New guidelines created by the U.S. Preventive Services Task Force regarding mammograms may be criticized for being patronizing or not rigid enough in the larger fight against breast cancer. But their effect on black women may be the most dangerous, and least talked about, of all.
No longer are women encouraged to get mammograms every year beginning at age 40. Instead, new recommendations suggest that women only need to begin getting mammograms at age 50, and only every other year.
According to the USPSTF, the rationale behind these revised guidelines is that "for women aged 40-49, the evidence that screening mammography reduces mortality from breast cancer is weaker, and the absolute benefit of mammography is smaller, than it is for older women... The absolute benefit is smaller because the incidence of breast cancer is lower among women in their 40s than it is among older women."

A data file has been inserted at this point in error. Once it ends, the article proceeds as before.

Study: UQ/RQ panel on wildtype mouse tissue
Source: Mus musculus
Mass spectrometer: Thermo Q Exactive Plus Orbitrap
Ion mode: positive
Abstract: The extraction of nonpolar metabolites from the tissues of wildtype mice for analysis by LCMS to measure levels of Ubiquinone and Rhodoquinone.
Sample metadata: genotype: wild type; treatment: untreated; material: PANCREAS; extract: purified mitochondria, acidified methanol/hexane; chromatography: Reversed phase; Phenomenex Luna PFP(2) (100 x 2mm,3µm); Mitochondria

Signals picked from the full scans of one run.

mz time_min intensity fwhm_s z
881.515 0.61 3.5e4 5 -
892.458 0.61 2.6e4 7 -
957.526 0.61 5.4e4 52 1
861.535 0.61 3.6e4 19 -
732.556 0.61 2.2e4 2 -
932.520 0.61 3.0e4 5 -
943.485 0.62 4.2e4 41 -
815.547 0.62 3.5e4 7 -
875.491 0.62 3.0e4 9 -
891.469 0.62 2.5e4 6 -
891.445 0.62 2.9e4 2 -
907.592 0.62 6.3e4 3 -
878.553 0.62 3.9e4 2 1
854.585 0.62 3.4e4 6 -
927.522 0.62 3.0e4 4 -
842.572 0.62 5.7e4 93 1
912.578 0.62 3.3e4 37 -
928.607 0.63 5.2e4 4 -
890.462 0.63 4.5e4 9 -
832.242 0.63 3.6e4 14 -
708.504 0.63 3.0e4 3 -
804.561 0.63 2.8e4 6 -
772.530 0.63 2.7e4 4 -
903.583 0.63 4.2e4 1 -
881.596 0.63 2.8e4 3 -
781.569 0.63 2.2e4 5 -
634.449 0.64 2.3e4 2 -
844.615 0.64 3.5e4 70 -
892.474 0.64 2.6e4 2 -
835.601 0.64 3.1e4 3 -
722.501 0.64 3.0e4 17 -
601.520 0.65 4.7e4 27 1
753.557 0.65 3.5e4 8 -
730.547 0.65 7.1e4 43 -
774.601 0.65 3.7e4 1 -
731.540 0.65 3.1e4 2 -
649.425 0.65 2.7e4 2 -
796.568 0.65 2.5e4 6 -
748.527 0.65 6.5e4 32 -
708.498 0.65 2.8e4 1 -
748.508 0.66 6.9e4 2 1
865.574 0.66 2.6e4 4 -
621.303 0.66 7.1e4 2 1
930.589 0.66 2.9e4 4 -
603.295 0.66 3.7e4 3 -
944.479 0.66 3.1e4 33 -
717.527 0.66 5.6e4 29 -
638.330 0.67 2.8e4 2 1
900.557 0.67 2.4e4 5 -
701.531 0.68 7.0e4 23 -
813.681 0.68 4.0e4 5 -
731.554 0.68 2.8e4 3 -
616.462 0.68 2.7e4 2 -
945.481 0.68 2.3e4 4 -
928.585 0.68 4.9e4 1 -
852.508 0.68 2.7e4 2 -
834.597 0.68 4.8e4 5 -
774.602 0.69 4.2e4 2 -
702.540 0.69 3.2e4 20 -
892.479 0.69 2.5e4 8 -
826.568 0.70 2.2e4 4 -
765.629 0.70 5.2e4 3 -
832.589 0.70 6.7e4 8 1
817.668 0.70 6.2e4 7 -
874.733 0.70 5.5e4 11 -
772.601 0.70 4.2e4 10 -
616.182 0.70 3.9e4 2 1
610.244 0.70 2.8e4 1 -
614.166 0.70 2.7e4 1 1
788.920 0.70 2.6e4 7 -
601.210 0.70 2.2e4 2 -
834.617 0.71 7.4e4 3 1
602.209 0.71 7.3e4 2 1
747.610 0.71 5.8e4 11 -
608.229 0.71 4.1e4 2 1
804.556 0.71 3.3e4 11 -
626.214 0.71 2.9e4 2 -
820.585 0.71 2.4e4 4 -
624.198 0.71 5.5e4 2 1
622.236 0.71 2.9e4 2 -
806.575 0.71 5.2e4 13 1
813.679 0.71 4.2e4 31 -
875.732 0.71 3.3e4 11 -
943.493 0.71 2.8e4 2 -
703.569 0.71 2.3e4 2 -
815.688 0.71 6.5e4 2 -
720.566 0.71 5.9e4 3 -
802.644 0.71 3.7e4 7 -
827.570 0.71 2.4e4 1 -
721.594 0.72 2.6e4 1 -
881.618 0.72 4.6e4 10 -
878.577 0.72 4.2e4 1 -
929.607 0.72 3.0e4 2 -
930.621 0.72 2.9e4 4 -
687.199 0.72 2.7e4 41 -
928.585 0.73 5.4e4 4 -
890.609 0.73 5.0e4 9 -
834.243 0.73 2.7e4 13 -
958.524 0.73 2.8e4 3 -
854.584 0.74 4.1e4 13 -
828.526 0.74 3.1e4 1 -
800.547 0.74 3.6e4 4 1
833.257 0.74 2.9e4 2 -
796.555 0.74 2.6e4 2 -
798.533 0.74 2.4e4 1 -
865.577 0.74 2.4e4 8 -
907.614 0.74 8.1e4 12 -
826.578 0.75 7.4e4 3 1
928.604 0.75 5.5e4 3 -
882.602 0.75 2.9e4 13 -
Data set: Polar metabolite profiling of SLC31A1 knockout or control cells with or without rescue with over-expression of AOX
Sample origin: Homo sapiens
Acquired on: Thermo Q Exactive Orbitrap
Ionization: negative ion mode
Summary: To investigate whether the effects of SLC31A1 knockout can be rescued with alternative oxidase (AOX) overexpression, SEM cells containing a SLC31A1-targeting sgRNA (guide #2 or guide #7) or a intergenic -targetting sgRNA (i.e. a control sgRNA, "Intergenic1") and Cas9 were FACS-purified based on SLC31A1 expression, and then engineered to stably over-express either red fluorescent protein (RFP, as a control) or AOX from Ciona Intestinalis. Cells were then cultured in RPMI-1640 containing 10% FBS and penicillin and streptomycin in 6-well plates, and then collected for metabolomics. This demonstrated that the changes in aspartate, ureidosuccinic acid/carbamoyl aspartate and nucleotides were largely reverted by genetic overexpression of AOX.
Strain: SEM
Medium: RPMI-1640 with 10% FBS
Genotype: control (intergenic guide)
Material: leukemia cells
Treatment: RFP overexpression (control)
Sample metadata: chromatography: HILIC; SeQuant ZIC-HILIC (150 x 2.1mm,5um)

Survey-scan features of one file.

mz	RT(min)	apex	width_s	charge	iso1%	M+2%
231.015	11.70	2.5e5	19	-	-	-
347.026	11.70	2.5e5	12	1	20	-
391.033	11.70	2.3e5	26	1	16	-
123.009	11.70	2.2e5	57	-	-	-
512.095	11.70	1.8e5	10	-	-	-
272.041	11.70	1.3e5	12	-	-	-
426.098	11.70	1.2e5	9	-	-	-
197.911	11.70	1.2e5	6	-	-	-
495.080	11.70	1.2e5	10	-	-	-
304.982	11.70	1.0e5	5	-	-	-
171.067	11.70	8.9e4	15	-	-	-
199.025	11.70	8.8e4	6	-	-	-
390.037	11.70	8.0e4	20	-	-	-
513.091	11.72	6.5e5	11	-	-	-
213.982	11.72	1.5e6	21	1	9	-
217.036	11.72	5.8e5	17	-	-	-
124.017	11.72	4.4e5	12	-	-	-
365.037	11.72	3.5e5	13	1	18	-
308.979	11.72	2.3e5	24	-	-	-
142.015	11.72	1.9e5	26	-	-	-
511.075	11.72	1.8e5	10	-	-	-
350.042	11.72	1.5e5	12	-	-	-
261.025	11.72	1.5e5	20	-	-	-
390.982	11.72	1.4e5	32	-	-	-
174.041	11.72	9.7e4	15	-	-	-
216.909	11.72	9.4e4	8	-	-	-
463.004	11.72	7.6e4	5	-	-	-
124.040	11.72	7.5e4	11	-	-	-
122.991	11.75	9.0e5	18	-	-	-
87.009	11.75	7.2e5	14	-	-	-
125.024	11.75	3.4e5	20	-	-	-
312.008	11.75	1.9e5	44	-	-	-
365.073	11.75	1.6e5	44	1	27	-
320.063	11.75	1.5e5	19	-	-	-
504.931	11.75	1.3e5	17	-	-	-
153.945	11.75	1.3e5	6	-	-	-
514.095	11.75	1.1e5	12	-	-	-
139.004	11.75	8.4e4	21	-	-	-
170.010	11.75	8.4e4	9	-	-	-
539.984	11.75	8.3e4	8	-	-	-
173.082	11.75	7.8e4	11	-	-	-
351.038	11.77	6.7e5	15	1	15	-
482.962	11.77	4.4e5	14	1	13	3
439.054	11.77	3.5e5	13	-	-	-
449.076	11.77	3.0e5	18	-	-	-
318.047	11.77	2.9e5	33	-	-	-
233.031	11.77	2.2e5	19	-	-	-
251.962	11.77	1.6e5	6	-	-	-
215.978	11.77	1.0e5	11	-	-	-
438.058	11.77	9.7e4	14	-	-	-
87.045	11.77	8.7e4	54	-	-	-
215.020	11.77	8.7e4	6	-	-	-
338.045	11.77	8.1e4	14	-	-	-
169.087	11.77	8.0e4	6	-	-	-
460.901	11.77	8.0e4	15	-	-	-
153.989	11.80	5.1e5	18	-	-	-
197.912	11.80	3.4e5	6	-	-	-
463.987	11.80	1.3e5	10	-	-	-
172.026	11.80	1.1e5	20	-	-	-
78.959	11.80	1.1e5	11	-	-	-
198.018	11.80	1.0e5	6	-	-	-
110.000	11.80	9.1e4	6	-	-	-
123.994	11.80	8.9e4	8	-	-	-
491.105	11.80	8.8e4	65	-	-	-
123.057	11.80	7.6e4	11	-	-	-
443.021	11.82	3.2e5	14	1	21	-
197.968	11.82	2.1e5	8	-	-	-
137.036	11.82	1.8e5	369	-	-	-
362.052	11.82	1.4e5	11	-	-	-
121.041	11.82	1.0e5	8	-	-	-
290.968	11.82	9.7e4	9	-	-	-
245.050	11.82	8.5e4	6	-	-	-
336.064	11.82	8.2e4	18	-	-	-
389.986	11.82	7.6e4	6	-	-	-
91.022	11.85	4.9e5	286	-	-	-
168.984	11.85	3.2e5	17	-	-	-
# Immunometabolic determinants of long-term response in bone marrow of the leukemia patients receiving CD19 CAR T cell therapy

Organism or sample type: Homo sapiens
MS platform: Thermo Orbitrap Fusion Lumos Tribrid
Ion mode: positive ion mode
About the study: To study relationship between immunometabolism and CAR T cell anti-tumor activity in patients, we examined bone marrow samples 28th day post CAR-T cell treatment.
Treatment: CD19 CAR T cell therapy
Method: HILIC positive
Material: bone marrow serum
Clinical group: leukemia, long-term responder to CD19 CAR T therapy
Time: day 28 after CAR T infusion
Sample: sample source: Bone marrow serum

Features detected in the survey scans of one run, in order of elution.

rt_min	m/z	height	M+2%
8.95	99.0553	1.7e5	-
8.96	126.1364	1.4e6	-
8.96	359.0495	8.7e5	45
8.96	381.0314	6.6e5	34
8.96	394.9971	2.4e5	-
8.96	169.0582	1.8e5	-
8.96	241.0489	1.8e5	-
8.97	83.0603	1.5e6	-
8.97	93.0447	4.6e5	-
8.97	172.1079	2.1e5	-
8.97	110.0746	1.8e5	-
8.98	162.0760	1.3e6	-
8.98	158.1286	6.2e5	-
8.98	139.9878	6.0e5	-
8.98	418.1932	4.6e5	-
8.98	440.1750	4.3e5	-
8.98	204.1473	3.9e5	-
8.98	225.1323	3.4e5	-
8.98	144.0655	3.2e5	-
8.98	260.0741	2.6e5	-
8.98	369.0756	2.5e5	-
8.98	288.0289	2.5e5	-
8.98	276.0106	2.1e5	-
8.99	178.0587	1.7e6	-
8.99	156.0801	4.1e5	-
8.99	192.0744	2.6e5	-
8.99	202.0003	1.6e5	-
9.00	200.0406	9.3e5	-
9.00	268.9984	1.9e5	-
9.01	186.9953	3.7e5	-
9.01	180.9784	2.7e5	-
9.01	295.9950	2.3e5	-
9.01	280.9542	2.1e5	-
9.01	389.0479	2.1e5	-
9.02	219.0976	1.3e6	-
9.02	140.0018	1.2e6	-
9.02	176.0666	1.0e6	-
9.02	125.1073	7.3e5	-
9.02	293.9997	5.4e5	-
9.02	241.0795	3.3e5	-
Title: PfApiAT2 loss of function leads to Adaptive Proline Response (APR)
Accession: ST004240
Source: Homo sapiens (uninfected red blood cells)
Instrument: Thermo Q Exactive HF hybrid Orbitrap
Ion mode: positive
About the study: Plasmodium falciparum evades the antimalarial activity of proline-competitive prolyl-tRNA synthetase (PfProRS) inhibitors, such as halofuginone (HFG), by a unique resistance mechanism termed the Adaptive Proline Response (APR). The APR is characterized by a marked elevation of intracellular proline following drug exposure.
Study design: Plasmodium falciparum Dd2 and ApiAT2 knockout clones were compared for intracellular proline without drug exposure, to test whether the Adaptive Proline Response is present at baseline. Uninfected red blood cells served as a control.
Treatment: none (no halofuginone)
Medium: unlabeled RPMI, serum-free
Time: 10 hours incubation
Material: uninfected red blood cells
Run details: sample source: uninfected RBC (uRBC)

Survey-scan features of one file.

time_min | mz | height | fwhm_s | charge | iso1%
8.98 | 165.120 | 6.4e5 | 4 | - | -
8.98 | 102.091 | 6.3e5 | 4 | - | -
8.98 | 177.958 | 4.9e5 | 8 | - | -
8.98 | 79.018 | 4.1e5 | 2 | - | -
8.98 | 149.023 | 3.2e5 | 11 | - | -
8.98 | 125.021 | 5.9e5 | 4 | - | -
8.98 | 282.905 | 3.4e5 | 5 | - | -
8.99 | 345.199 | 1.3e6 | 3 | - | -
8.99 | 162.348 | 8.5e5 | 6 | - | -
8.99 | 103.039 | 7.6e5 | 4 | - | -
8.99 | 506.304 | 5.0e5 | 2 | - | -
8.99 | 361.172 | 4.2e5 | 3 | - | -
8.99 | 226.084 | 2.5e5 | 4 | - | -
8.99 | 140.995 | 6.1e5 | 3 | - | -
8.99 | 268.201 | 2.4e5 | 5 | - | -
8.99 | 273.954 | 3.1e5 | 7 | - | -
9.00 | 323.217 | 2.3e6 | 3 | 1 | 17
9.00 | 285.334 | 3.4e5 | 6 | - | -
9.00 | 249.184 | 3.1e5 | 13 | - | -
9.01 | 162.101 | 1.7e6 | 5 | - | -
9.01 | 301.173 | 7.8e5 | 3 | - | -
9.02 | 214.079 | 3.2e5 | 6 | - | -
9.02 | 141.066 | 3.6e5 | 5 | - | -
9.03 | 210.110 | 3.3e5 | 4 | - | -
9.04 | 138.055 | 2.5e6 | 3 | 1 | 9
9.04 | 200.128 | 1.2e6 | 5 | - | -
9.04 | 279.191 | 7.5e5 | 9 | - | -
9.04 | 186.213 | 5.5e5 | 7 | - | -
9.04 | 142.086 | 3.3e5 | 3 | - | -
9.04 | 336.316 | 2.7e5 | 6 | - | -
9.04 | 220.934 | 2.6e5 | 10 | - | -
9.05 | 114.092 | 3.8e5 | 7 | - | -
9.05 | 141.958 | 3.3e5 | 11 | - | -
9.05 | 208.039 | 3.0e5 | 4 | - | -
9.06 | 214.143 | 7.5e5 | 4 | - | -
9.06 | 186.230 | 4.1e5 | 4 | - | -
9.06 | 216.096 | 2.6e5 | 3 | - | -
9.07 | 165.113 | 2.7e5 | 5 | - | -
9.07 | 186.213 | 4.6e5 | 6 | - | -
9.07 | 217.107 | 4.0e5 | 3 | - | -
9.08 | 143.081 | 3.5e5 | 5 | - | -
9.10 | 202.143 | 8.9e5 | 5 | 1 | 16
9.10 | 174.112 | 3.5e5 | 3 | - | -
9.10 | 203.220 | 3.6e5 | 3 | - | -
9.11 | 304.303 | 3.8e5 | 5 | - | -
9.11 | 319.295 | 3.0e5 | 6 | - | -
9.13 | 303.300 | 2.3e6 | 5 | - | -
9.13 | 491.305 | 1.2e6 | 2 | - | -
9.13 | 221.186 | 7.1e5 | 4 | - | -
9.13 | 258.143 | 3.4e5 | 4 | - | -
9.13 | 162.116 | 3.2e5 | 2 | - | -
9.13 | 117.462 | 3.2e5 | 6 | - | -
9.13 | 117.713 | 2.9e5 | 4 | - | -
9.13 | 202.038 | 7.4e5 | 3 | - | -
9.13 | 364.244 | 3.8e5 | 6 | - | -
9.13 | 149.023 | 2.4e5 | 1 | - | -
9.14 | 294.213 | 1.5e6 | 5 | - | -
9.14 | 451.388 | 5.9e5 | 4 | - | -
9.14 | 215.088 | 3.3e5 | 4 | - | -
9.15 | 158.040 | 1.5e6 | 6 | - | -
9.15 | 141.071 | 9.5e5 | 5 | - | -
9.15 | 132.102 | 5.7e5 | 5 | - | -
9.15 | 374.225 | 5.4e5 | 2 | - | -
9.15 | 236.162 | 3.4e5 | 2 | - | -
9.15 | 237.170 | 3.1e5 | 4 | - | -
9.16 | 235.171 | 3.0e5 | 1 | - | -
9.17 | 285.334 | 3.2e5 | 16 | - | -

Sounds fair enough.
But is it fair for the population of women most likely to die from breast cancer? According to the American Cancer Society, 76 percent of black women with breast cancer will live for at least five years, compared to 90 percent of white women. Recent studies have concluded that overall, black women face a lower breast cancer survival rate than white women. And additional research establishes that black women are more likely than white women to develop breast cancer under the age of 40. By not recommending mammogram screenings for these women when they are at a higher risk of contracting breast cancer, we are putting them at a higher risk of dying. Only through regular and early detection mammogram screenings do we have any hope of being able to help black women with breast cancer, especially with triple negative breast cancer, which is more fatal and disproportionately affects the African-American population.